|NICE CEO Sir Andrew Dillon|
The U.K.'s cost-effectiveness watchdogs are cracking down on expensive cancer treatments yet again. This time the ax is falling on Celgene ($CELG), which learned today that the National Institute for Health and Care Excellence (NICE) won't back the company's drug Abraxane to treat metastatic pancreatic cancer.
The agency reviewed a combo treatment containing Abraxane (nab-paclitaxel) and Eli Lilly's ($LLY) Gemzar (gemcitabine), which was approved in Europe to treat aggressive pancreatic cancer in January. NICE looked at trial data provided by Celgene and concluded the drug combo is too expensive to justify coverage by the National Health Service (NHS).
"Although a number of newer treatments including nab-paclitaxel have been introduced, we are disappointed that, when considering the impact of side effects as well as how effective the treatment is the evidence fails to show that it works any better for patients than other treatments already provided by the NHS," said NICE CEO Sir Andrew Dillon in a statement.
According to NICE, Celgene's data showed that the current standard of care for metastatic pancreatic cancer--a cocktail of four chemo drugs--was actually more effective than the Abraxane combo. Furthermore, the cost per "quality adjusted life year" (QALY) gained for the combo compared to Gemzar alone is £78,500 ($126,617), NICE estimates, which far exceeds the £30,000 ($48,368) it usually deems acceptable. Gemzar is often prescribed by itself or in combination with an older drug to pancreatic cancer patients who can't tolerate the four-drug chemo regimen.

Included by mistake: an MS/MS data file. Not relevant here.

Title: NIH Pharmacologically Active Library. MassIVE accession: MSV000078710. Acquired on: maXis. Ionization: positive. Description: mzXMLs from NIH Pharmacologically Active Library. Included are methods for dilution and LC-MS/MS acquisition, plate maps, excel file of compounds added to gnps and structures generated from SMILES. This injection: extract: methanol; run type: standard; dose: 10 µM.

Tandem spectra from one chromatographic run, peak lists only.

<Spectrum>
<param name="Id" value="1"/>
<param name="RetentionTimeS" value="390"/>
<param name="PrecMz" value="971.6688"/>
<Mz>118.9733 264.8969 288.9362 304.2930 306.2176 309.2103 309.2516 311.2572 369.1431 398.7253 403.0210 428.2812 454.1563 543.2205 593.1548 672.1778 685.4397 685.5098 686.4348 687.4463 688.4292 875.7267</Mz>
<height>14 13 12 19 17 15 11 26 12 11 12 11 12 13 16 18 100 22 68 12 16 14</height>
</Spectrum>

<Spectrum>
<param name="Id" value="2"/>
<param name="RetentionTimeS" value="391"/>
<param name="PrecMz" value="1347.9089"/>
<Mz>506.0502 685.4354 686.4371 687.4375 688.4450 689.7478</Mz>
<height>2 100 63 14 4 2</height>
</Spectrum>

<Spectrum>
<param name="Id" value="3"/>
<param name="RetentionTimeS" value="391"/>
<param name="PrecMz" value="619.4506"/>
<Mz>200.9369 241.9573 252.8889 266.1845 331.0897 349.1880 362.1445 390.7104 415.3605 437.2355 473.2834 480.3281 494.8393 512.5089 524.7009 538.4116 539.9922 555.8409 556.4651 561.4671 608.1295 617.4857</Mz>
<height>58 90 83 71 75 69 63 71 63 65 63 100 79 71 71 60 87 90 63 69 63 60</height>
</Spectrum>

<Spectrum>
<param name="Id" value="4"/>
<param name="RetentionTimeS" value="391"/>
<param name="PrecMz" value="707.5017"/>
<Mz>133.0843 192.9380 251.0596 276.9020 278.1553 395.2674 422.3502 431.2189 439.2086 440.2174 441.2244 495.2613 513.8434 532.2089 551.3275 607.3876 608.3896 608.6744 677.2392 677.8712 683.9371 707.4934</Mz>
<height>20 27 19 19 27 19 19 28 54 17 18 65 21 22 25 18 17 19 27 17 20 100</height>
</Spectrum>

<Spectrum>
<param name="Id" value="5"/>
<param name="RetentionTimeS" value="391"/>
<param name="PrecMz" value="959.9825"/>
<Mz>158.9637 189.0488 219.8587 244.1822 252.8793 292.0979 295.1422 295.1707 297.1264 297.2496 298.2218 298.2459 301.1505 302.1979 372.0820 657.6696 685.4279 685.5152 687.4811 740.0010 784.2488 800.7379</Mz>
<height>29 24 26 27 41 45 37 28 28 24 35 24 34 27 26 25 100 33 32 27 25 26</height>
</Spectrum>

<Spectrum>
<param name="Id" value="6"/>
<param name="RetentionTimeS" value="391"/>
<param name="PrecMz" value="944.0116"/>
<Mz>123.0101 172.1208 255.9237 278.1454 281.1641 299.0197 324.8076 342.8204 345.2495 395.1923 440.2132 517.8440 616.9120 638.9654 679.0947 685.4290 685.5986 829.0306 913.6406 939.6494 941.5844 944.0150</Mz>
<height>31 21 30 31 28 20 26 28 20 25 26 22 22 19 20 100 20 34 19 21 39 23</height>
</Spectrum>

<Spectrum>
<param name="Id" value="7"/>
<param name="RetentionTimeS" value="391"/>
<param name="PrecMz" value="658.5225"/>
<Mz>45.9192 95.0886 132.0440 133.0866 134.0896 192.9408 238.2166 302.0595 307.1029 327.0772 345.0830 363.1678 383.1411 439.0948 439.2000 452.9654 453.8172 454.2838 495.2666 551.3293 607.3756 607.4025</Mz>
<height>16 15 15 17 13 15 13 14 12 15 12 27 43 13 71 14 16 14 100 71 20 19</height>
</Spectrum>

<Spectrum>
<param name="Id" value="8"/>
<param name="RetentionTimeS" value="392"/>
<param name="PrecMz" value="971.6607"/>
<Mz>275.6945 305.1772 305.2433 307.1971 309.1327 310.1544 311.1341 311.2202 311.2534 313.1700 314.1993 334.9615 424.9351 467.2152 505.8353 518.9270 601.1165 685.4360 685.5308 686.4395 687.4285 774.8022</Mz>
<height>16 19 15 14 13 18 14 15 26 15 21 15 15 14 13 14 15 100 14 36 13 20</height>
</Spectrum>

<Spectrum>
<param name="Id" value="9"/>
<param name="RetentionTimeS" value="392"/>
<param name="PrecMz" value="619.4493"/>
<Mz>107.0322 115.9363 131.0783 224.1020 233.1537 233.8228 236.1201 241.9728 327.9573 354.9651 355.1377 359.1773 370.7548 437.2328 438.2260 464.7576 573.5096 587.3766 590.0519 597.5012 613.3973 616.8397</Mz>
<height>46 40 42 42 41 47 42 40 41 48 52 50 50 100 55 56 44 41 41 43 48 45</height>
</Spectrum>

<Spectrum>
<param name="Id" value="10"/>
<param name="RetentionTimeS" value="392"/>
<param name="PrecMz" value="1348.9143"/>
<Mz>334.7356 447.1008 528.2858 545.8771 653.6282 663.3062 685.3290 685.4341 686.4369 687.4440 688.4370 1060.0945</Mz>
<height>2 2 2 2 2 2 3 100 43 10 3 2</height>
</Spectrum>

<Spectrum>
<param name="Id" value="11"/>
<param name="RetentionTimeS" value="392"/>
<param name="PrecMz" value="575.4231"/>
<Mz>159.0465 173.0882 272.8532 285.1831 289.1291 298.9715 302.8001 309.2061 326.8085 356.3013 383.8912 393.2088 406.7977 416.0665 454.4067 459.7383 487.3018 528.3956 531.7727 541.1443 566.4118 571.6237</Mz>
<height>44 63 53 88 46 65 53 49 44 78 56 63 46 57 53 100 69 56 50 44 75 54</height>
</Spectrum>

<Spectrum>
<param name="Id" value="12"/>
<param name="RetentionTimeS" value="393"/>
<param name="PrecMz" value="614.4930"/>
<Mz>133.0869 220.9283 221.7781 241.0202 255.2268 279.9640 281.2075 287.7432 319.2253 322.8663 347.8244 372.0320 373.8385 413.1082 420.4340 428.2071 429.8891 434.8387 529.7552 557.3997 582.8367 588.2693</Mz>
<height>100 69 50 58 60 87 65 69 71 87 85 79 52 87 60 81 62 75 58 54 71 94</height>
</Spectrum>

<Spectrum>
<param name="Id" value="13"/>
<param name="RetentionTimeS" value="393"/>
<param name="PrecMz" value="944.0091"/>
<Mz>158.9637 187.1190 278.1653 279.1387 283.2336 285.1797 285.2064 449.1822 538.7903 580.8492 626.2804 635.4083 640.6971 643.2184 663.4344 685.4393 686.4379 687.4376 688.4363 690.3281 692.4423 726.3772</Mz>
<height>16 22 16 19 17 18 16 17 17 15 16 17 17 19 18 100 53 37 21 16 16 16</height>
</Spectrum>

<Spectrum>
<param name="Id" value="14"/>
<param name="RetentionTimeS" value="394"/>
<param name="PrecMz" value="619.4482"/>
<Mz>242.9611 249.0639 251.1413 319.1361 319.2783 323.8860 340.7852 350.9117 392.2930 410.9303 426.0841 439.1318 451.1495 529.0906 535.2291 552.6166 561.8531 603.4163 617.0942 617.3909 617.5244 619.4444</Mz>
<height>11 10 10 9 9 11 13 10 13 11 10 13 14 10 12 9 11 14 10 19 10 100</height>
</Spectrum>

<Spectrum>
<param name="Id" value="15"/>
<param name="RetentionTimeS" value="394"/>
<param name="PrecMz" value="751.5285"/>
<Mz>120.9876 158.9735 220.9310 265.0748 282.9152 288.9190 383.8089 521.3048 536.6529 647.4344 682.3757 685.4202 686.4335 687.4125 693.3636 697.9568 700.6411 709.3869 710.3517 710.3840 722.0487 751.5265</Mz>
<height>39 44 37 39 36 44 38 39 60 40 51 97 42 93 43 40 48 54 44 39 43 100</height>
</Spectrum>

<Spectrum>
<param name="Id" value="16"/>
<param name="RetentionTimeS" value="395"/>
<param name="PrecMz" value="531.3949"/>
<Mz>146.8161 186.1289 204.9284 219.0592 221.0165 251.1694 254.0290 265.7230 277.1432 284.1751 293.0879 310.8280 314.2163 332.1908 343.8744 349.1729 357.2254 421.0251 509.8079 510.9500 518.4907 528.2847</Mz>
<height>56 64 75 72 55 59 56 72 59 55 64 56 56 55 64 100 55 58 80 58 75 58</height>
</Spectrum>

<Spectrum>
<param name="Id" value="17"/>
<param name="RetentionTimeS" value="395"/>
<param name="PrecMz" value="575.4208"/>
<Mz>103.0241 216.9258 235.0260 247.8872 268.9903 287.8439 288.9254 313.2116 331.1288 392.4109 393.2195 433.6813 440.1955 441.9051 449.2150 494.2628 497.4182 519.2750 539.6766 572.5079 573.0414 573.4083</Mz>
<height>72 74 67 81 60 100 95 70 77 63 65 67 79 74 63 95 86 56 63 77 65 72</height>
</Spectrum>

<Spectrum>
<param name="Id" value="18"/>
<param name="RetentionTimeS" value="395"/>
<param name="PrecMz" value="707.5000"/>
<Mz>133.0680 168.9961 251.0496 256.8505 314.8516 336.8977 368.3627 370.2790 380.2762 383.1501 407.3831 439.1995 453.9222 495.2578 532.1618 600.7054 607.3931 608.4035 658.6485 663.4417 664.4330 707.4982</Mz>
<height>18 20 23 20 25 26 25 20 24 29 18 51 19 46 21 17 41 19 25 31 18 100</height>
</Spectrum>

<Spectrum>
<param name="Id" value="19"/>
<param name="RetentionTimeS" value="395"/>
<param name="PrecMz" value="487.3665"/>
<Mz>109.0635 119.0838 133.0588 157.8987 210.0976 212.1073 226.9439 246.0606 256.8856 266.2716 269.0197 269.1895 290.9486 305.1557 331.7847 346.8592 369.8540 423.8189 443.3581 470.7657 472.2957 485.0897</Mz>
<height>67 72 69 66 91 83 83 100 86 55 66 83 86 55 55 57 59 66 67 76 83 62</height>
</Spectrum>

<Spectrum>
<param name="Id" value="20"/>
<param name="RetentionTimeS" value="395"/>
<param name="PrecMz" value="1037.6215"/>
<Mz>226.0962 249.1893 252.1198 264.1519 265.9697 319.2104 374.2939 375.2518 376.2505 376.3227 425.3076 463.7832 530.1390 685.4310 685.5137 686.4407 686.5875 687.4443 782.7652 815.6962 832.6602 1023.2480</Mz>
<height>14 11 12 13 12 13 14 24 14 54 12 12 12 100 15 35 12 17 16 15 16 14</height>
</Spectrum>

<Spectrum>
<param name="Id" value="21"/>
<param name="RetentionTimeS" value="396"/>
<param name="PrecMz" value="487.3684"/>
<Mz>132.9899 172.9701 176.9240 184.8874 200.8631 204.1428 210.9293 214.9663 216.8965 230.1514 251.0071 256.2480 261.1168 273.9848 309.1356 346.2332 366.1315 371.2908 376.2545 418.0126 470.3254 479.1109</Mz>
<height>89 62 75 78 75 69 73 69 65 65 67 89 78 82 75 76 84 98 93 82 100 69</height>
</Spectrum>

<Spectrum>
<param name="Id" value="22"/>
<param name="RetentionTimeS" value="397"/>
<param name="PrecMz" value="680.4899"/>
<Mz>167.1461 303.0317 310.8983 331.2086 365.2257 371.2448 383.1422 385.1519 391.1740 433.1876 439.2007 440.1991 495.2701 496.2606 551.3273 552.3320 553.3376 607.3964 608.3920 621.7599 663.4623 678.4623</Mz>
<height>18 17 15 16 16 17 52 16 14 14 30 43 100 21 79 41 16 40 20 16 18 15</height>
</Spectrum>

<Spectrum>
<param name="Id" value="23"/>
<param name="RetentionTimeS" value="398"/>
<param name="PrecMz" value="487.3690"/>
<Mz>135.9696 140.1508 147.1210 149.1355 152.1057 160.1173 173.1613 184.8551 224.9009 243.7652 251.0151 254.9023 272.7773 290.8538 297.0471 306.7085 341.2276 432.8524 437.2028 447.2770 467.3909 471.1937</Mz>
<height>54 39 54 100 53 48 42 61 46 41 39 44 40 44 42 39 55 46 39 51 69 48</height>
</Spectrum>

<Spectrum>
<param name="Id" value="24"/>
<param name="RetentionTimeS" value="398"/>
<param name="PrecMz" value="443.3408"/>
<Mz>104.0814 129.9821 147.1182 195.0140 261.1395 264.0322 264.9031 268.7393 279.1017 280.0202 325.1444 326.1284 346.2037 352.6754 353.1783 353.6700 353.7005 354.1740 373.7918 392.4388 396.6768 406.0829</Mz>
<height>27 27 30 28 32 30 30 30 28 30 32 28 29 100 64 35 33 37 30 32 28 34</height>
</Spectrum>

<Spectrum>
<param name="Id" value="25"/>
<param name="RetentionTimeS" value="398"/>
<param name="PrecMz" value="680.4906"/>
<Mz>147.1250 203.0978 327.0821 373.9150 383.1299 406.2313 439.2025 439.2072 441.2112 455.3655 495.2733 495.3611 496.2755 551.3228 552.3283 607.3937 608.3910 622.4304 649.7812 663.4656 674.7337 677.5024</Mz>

NICE is now accepting comments on the draft guidance and expects to issue a final ruling in January.
There's little doubt Celgene will be weighing in on this decision. After NICE ruled against the company's blood cancer drug Revlimid for treating bone marrow disorders known as myelodysplastic syndromes, Celgene not only handed over new data. It also promised to cap the cost burden on the NHS by giving the drug away whenever patients need more than 26 monthly doses. In late August, NICE changed its mind and recommended Revlimid for treating those disorders.
The pharma industry is learning the hard way that the only way to get on NICE's good side is to lower the prices of expensive drugs. In August, NICE issued a draft guidance reversing a positive decision it made four years ago on AstraZeneca's ($AZN) Iressa for non-small cell lung cancer. AZ had capped the price of the drug in the U.K., but apparently that's no longer enough.
Last week, NICE did issue one positive opinion, on Alexion's ($ALXN) Soliris for treating a rare blood disorder--but it did so with one big caveat. The product, which at £340,200 ($569,000) a year is considered the world's most expensive drug, will be monitored by an "expert center." Among that center's responsibilities will be trying to determine whether Soliris dosages can be reduced or even stopped altogether at some point. It's yet another strategy the U.K. has come up with to save money on pricey prescription drugs.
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